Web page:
Hannibal Season 2, Episode 1 review: A delicious appetizer


(Warning: this review contains spoilers for “Hannibal” Season 1.)

“Hannibal” comes out swinging. Literally.

“Kaiseki” – the first episode of critical darling “Hannibal’s” second season – opens with a grisly flash forward: A fight to the death between two major characters that completely reshuffles the deck. It’s an interesting attempt at fixing what I imagine will be the show’s biggest problem going forward: namely, the inevitability of Will Graham and his relationship with the eponymous cannibalistic serial killer Hannibal Lecter. Although “Kaiseki” doesn’t quite lean on the pressure valve as much as it should, it releases just enough steam to re-engage its audience.

The story of Hannibal Lecter is almost public knowledge. Even if you haven’t seen any of the films or read the books, you know about the lambs, Clarice and that part where he does the thing with his tongue. Unlike “Bates Motel” – the other serial killer prequel show currently running – “Hannibal” doesn’t seek to explain the origins of Lecter’s madness. Partially because “Hannibal’s” titular character (Mads Mikkelsen) isn’t quite in line with Anthony Hopkins’ famous portrayal, but also because the show is explicitly not a Hannibal Lecter origin story.

The man-eating psychiatrist is already well along in his serial killing by the time the audience joins him. Instead, the show focuses on Hannibal’s almost codependent relationship with FBI consultant Will Graham (Hugh Dancy). Will is afflicted with the polar opposite of Asperger’s syndrome: His psychological issues lie in the realm of hyper-sensitivity, not a sociopathic lack of empathy. This makes him an ideal tool for FBI Agent Jack Crawford (Laurence Fishburne), who – as is often the case with shows like these – is often stumped by a particularly horrible case.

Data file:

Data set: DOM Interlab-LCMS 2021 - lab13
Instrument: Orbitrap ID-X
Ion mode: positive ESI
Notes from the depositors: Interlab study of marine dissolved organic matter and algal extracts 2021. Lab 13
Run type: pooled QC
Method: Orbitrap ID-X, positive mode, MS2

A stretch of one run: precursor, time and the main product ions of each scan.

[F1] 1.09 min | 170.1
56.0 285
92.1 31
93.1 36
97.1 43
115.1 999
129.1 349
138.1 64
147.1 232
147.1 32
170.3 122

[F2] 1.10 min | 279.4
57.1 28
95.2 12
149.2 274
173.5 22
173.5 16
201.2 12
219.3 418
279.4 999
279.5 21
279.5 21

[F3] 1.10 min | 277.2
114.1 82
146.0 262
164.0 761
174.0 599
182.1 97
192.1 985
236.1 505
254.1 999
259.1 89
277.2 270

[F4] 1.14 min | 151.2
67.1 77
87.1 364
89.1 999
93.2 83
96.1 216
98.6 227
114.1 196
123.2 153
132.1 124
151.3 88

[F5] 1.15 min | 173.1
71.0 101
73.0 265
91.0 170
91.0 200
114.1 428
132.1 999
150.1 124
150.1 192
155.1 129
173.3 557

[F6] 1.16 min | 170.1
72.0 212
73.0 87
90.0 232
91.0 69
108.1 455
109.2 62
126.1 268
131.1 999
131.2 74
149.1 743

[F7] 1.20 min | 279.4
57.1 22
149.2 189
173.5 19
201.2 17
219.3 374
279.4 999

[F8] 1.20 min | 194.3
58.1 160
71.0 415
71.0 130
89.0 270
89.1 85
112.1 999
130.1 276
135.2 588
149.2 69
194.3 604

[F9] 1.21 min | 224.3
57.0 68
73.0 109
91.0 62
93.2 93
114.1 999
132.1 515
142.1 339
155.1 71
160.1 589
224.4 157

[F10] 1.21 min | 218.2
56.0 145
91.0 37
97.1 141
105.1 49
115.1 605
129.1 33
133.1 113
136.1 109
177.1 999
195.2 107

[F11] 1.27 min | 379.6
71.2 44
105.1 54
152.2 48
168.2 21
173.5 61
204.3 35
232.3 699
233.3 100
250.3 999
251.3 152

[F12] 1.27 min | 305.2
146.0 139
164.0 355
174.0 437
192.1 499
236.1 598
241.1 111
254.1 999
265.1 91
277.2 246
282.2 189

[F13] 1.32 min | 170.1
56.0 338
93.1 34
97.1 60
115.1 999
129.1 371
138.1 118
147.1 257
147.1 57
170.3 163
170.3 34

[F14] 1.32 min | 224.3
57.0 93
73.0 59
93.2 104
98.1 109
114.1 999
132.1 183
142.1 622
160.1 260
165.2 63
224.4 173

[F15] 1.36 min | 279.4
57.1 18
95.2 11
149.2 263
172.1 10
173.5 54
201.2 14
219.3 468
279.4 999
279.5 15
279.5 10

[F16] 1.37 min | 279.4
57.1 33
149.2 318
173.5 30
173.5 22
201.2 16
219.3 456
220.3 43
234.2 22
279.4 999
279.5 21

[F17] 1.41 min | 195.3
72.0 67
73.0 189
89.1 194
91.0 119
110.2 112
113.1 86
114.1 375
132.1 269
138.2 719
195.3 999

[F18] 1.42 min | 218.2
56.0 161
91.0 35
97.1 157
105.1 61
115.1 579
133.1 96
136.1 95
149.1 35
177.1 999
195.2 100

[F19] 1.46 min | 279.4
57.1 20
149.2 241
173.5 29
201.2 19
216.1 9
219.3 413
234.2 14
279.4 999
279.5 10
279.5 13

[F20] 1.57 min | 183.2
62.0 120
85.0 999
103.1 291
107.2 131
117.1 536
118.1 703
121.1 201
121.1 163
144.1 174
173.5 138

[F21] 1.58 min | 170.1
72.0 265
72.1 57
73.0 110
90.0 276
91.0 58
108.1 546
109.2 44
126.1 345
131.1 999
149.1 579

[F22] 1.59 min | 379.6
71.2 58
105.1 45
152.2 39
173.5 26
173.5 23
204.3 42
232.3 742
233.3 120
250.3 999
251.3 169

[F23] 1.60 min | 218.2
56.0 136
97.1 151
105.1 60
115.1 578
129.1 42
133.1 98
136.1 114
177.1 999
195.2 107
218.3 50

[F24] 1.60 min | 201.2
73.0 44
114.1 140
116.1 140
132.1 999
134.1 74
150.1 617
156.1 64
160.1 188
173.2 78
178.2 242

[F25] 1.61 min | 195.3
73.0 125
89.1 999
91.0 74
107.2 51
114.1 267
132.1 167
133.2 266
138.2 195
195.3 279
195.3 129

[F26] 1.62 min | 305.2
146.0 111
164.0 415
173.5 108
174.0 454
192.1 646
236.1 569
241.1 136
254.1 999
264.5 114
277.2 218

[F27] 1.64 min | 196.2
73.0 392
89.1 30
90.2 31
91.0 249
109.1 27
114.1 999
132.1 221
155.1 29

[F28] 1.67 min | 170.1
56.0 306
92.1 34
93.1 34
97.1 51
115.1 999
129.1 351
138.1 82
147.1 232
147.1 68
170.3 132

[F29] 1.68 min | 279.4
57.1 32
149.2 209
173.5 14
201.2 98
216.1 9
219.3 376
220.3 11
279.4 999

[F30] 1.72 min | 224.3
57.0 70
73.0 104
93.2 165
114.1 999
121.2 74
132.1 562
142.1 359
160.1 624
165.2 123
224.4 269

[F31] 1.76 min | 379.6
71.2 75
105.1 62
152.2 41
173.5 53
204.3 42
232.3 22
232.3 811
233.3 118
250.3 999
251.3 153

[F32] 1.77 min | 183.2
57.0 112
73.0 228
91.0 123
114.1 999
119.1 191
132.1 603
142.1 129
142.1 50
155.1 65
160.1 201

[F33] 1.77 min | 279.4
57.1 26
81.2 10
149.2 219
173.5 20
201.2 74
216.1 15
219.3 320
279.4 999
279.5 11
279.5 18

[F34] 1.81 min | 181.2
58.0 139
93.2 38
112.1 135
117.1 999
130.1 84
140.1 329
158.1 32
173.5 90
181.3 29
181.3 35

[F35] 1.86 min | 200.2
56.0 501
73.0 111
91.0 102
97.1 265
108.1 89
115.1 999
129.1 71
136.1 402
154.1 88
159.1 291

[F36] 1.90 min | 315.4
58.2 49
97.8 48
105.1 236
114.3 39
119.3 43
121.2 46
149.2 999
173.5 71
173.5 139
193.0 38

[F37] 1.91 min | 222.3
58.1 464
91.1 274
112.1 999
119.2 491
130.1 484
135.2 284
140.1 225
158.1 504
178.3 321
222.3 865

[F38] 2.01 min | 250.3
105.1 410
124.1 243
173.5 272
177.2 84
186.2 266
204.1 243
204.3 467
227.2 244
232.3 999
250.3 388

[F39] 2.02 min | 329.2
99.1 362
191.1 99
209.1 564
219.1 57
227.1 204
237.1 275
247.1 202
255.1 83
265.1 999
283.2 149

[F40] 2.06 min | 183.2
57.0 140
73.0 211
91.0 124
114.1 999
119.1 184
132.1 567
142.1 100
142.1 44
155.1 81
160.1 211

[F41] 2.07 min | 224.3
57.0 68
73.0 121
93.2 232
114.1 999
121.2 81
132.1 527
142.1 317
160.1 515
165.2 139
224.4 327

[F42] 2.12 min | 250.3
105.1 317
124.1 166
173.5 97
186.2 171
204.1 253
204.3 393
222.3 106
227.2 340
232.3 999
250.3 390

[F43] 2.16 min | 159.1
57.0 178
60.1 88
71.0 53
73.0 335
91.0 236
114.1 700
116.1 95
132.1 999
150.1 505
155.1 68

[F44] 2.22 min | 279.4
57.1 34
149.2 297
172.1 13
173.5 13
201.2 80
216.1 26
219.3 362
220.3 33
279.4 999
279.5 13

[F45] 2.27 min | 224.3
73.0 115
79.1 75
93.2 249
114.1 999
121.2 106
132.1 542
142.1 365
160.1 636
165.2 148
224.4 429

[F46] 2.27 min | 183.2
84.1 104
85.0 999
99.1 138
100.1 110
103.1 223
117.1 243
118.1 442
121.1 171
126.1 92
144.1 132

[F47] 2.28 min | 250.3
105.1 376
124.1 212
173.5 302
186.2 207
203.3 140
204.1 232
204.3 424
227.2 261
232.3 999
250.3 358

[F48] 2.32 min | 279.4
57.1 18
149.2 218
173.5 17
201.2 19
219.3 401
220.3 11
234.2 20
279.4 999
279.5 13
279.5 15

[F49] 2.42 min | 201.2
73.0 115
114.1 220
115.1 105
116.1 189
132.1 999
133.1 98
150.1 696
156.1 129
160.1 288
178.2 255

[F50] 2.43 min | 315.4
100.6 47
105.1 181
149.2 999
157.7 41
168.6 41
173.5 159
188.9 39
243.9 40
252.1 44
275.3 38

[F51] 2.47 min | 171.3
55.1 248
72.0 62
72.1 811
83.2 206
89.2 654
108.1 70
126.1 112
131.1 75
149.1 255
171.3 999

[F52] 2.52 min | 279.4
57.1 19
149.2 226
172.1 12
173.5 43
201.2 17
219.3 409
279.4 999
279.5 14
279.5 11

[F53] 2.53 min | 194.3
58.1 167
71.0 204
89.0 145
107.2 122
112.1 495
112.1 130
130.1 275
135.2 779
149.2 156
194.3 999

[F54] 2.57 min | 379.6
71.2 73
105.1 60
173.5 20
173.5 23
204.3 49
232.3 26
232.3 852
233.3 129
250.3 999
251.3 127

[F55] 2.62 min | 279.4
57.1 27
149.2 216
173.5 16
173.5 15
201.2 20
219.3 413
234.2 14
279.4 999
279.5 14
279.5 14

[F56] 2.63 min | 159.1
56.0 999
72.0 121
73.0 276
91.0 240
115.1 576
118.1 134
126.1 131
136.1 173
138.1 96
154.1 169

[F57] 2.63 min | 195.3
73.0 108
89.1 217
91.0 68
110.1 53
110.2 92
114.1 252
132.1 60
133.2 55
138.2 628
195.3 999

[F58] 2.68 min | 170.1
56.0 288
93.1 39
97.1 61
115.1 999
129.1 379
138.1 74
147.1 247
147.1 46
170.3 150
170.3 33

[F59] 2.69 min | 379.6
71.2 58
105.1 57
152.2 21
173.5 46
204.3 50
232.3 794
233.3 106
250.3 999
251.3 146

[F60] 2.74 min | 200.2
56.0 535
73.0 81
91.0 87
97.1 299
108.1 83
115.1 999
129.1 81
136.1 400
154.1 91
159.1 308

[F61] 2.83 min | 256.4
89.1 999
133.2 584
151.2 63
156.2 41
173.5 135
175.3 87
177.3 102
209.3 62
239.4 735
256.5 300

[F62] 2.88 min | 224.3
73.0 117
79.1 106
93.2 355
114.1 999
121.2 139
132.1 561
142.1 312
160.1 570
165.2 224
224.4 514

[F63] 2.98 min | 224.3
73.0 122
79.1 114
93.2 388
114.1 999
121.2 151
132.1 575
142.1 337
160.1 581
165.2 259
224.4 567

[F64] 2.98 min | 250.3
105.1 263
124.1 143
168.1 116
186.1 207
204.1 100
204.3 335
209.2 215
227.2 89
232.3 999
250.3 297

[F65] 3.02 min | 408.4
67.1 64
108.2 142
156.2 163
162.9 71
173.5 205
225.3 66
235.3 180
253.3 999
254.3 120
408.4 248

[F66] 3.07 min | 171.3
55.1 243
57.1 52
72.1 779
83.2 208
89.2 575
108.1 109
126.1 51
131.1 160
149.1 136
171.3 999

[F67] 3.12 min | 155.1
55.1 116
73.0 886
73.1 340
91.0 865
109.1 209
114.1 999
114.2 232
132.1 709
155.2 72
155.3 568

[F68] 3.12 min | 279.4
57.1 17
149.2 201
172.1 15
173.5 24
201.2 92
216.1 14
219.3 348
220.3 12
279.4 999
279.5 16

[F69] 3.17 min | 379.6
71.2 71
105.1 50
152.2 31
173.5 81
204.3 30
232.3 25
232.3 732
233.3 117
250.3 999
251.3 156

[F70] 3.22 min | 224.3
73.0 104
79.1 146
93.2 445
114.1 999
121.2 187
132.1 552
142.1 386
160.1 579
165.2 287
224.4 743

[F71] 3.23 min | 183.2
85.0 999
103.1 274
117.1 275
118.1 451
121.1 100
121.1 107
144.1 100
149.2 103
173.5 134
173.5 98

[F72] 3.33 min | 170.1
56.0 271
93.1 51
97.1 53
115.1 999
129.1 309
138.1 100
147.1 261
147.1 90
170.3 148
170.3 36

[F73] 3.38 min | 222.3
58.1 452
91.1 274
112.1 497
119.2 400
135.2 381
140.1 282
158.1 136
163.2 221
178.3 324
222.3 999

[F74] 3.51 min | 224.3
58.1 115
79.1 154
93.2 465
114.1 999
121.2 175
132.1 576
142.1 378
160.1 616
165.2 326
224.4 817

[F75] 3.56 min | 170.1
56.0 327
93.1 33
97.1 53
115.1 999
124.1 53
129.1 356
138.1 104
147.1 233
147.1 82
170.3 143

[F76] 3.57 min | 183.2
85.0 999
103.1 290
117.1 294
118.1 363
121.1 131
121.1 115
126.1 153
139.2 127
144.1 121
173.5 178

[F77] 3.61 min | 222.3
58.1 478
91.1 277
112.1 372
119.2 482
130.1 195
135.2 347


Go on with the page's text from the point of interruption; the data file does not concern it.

This could make for a fairly benign show, if executed poorly. Every new episode would have an increasingly disturbing murder, Hannibal & Will show up at the crime scene, Will tries to solve the murder, Hannibal messes around with him, they catch the crazy person and every 15 minutes somebody looks at the camera and says “Hannibal Lecter is a serial killer who eats people.” Repeat for 13 episodes until cancellation.

And there was some of that early on, but the first season was saved by three aspects. First, the show’s aesthetic is both haunting and gripping, with a deep color palette and a fearless love of gore. Second, “Hannibal” begun to fully utilize its premise fairly quickly, becoming more of a serialized drama than a series of unconnected murders. And third, the relationship between Will and Hannibal is genuinely compelling. Hannibal is clearly toying with his “friend,” but it never seems to come from a place of malice. For all his flaws (murdering people), Hannibal is still a scientist. He finds Will’s mind a curiosity, so he pokes and prods at Will until something happens.

That “something” turns out to be framing Will for all of Hannibal’s murders, which understandably puts Will and Hannibal at odds. This is where “Kaiseki” opens with Hannibal assisting the FBI in Will’s stead, while poor Will is locked in a psychiatric hospital. Thankfully, the first season’s momentum continues into season two, with the killer of the week currently more of a backdrop to the interplay between the characters.

“Hannibal” clearly wants to keep topping itself in terms of horrific imagery, and it succeeds. I almost had to pause the episode at one point, which is a rare occurrence when it comes to media. If you can’t handle gore, perhaps this is not the show for you. Thankfully, all this carnage does not come at the expense of the story.

I mentioned earlier that “Hannibal’s” biggest hurdle is the knowledge of how this ride ends. The show hasn’t quite dropped its obnoxious habit of winking at the audience. At one point, Hannibal is eating with a fellow psychiatrist and sarcastically quips, “Well, I guess you’re dining with a psychopathic murderer,” and literally smirks at the camera.

This kind of thing is too cheeky for its own good, and has a nasty tendency to completely rip me out of the episode.

Overall, “Kaiseki” is a fairly strong opener. I said in my “Kill la Kill” review that a good episodic story balanced character/plot advancement with leaving just enough open to tantalize the audience, and Hannibal finally grasped this technique around the end of Season 1, taking those lessons into Season 2.

Much like early Best Picture-frontrunner, “The Lego Movie,” “Hannibal” is much better than it has any right to be. It’s still an engaging, unforgettably grisly show, but I can’t help but feel like it could maybe speed everything up just a bit.

Mike Cosimano is a first-year psychology major. He can be reached at cosimanowhite@oxy.edu or on Twitter @WklyMCosimano.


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